$1.1 million given to mother whose son was shot, stomped on by O.C. deputy
Orange County sheriff’s video shows deputy shooting and stomping on suspect’s head in Laguna Niguel in 2013. This video contains graphic content that viewers may find disturbing.
The Orange County Board of Supervisors on Tuesday approved a $1.1-million settlement for the mother of a man who was shot 18 times and had his skull fractured after a sheriff’s deputy stomped on his head.
A federal jury ruled in January that the deputy used excessive force in the death of Connor Zion, 21, and decided his family should receive $360,000 in damages. An additional $740,000 was tacked on for the “tremendous amount of litigation” after the lawsuit slogged through the legal system for four years, said Dan Stormer, the attorney for Zion’s mother.
“You always have mixed feelings at the end of a case in which someone was killed,” Stormer said. “One million dollars seems like a lot of money, but it’s money being spent because police chiefs keep allowing their officers to use excessive force.”
Stormer had argued for a larger settlement and reached an agreement with the county on the $1.1-million settlement last week.
An attorney for the county did not immediately respond to a request for comment.
Zion was killed in September 2013 during an encounter with two deputies in Laguna Niguel. According to official accounts, he had been chasing another deputy with a knife through a condominium complex when Deputy Michael Higgins arrived.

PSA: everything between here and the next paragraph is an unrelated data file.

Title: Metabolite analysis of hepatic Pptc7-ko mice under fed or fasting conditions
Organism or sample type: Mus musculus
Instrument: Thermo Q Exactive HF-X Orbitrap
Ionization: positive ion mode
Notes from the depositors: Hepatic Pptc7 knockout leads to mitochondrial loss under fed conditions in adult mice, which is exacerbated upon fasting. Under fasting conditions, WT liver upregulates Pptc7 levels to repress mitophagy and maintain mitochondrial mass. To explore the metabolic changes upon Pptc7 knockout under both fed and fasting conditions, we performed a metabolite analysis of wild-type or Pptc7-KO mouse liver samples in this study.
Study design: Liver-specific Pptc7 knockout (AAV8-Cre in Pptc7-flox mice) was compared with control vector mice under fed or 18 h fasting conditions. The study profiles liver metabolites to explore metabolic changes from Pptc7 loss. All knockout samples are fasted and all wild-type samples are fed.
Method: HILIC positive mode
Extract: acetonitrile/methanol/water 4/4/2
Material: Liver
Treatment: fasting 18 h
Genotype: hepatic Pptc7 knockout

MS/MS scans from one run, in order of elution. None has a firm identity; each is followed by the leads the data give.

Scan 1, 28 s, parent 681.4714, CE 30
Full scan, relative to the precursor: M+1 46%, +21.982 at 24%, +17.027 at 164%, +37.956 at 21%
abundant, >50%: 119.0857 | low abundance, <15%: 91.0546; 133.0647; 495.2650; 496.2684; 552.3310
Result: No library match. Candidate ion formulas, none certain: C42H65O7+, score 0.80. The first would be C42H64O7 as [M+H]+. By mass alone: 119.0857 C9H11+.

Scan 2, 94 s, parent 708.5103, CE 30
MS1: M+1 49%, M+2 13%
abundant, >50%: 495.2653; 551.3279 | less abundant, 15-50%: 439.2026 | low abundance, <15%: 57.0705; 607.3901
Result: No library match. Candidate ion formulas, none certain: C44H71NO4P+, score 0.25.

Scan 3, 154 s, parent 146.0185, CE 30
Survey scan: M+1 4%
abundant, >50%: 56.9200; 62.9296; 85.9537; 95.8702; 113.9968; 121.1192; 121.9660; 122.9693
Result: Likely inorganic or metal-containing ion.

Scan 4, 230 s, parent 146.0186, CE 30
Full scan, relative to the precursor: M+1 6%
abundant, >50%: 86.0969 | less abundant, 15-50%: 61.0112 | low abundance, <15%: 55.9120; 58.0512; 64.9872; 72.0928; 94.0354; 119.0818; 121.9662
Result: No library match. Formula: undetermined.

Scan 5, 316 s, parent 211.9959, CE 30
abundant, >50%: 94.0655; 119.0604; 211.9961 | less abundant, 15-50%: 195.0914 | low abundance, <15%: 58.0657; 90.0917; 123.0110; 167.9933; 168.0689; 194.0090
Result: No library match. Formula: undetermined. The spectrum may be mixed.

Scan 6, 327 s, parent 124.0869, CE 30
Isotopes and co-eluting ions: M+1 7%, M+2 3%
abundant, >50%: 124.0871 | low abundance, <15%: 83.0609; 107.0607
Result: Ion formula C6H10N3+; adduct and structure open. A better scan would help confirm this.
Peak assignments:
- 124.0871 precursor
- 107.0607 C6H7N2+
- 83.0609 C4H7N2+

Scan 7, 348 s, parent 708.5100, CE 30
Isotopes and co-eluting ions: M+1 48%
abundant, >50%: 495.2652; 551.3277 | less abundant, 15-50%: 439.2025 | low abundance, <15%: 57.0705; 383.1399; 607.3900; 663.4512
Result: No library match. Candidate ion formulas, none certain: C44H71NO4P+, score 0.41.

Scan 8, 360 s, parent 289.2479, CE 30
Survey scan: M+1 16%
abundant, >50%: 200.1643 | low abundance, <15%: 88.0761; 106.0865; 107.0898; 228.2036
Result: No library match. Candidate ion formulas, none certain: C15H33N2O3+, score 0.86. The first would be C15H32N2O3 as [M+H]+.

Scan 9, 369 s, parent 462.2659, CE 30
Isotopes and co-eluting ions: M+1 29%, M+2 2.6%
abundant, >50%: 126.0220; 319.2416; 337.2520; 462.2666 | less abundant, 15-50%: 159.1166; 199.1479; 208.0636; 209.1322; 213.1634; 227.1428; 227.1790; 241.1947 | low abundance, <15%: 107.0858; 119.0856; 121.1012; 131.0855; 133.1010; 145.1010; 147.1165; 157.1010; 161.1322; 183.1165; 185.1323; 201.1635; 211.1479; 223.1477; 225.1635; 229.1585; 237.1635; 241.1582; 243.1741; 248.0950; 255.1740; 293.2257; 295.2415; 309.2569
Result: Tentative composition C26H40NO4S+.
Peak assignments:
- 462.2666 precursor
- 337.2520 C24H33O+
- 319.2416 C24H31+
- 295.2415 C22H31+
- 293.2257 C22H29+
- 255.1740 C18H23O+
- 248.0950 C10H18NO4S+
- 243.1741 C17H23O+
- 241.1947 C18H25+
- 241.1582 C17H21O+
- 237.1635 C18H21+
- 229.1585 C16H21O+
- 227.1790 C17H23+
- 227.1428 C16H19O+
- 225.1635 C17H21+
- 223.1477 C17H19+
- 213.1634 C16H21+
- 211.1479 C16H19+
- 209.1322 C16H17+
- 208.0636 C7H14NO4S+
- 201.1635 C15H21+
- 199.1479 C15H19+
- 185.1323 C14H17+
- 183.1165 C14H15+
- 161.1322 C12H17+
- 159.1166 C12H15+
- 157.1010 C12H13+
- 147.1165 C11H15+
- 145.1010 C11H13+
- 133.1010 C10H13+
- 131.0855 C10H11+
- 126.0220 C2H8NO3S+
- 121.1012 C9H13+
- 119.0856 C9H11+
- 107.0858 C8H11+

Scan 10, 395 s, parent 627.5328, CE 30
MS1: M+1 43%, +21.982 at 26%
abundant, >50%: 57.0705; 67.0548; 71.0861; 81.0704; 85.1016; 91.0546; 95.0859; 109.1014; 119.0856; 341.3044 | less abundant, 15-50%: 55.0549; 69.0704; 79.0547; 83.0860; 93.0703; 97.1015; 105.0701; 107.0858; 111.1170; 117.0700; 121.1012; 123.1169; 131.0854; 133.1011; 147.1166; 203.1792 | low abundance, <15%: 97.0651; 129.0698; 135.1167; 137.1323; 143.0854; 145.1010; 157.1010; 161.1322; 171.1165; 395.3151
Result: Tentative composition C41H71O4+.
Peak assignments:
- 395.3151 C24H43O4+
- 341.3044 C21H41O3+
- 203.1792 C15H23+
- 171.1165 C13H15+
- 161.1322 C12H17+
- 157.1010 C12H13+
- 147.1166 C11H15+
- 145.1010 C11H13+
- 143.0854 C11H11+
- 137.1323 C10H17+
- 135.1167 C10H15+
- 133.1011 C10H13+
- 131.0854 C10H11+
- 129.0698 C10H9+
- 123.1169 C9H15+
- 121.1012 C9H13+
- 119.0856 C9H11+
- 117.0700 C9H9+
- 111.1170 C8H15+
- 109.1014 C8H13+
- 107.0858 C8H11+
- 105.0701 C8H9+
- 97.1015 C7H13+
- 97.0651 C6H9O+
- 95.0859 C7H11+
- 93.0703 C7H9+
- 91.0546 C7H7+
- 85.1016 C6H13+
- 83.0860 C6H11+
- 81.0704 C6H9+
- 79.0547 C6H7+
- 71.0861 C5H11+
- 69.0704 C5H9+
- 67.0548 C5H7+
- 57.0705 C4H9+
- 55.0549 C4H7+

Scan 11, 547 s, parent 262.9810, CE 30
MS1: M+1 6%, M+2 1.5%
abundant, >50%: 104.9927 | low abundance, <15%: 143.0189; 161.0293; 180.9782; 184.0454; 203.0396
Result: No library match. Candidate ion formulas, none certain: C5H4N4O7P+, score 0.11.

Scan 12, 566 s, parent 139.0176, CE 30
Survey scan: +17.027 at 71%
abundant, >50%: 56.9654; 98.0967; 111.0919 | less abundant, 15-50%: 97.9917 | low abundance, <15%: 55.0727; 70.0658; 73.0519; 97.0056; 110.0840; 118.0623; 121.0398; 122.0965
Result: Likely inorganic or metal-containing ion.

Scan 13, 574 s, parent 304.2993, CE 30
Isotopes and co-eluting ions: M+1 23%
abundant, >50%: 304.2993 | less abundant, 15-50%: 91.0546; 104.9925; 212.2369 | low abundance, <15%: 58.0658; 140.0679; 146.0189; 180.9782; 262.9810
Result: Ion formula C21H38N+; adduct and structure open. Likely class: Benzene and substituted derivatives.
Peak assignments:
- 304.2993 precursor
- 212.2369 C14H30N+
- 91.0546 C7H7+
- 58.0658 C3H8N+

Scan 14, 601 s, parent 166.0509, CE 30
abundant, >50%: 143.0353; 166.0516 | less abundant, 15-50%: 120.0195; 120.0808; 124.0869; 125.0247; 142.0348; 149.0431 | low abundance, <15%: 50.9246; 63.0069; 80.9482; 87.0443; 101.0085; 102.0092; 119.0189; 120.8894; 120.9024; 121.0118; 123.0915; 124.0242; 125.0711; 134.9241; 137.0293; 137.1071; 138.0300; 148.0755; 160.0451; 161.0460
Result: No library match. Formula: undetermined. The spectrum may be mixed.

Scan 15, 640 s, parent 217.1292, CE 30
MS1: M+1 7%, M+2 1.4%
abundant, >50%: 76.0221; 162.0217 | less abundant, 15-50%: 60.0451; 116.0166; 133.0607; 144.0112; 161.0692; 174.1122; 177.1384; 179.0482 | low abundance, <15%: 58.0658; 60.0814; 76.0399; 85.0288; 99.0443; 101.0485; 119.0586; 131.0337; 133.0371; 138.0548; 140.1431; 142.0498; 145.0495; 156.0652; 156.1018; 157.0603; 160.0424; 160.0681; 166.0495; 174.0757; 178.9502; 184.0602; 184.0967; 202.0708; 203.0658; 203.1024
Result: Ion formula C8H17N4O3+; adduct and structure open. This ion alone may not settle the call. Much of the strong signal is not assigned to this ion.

The other deputy, Juan Lopez, tripped, and Zion lowered the knife to stab him. Higgins drew his gun and shot Zion nine times. Dash-cam video shows Zion running a few feet before collapsing and Higgins firing nine more shots as Zion lay on the ground.
The deputy walked away briefly before turning back, breaking into a short run and then stomping on Zion’s head, fracturing his skull. He smashed his foot onto the man’s head twice more before retreating to help Lopez, according to dash-cam video and official accounts of the incident.
Higgins won the Sheriff’s Department Medal of Valor in 2014 for his actions that night, and he later was promoted to sergeant. The Sheriff’s Department said his response was “reasonable and justified” and did not file criminal charges against Higgins.
In October 2015, U.S. District Judge James V. Selna granted the county’s motion for summary judgment in the case, and Zion’s mother, Kimberly Zion, appealed to the 9th U.S. Circuit Court of Appeals. The panel sent the case back to the lower court in 2017 after deciding a jury should determine whether the second round of shots and the head-stomping constituted excessive force.
The 9th Circuit concluded in its decision that “a jury could reasonably find that Higgins knew or easily could have determined that he had already rendered Zion harmless.”
“If so, a reasonable jury could also conclude that Higgins was acting out of anger or emotion rather than any legitimate law enforcement purpose,” Judge Alex Kozinski wrote in the opinion.
Stormer said Kimberly Zion is “doing as well as can be expected as someone who lost her only son, with whom she was extremely close.”
Times staff writer Hannah Fry contributed to this report.
The stories shaping California
Get up to speed with our Essential California newsletter, sent six days a week.
You may occasionally receive promotional content from the Los Angeles Times.